So in the words of the Philadelphian Jahmites we have an acknowledgment that such phrases were used by the Salaf, even though previously it was asserted by the Philadelphian Jahmites, that this was not the way of the Salaf, or of Imaam Ahmad, and that they stopped where the Qur'aan and Sunnah stopped, and they found fault with Ibn Taymiyyah accusing him of initiating such sayings. As these narrations cannot be denied, and they are authentically related from Abdullaah Ibn al-Mubaarak, and Imaam Ahmad affirmed what Ibn al-Mubaarak said, then the Philadelphian Jahmites are now forced to acknowledge thereby, that Ibn Taymiyyah was not the originator of these statements - and to claim such a thing is intellectual fraud that immediately exposes the claimant as a intellectual fraudster.
And likewise, when there are present today the same Hulooli Jahmites in the form of the extremist Soofees and other than them, in large numbers in all parts of the world, then anyone who finds fault with those who use the phrases "bi dhaatihi" and "baa'inun min khalqihi" and "bi haddin" in the course of addressing the false belief of these people, then he immediately exposes himself as an intellectual fraudster.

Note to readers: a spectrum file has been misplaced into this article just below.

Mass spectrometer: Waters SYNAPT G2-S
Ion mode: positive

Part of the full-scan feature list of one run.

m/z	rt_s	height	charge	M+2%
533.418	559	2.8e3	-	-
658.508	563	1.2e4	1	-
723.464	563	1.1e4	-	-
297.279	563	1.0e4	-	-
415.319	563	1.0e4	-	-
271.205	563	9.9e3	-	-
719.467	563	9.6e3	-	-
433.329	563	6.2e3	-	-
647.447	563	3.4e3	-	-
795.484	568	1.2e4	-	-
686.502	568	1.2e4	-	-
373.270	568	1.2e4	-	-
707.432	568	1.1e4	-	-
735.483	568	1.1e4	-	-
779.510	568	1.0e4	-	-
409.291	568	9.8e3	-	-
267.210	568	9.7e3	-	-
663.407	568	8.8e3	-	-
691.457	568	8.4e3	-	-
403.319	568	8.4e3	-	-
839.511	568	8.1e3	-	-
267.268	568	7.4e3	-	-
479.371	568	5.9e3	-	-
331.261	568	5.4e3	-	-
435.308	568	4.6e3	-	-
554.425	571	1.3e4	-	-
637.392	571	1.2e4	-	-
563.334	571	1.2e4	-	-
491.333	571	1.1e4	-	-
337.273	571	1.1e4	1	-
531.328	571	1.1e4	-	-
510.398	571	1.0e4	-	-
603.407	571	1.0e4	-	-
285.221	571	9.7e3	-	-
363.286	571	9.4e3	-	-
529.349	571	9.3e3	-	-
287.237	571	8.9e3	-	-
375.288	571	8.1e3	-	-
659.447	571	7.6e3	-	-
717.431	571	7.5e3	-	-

And we make a distinction between using these phrases in the course of refuting falsehood, and between using these phrases in the matter of affirming ones belief. In the latter case, when we simply outline and state our belief, then such expressions are not necessary. Thus, when we explain our belief to the people we say, "Allaah is above the Throne", and if a situation demands that we say, "bi dhaatihi" or "baa'inun min khalqihi", and "bi haddin" - with the meaning intended by Ibn al-Mubaarak, then we say that in order to remove doubt and confusion.
Thus, when it is the case that the Hulooli Jahmites are present in greater numbers than they ever existed previously, and when it is the case that confusion regarding where Allaah is, with many societies in the Muslim lands believing that Allaah is everywhere with His Essence, then there is no rebuke for those who say, "bi dhaatihi" and "baa'inun min khalqihi" because these are all true meanings, appropriate to the situation.
However, this truly and really grieves the likes of the Philadelphian Jahmites and the Jahmite Ash'aris of our time - why because, they don't actually believe there is a Lord above the true and real created entity that is the Throne and which is above the seven heavens. And when it is the case that the belief of Allaah being everywhere with His Essence is spread in the Ummah today more so than it was in the time of Ibn al-Mubaarak, then it is from talbees (deception) and hypocrisy for the Philadelphian Jahmites and their likes from all over the world to find fault with the phrases "bi dhaatihi" and "baa'inun min khalqihi".
Continue to Part 2 of this article.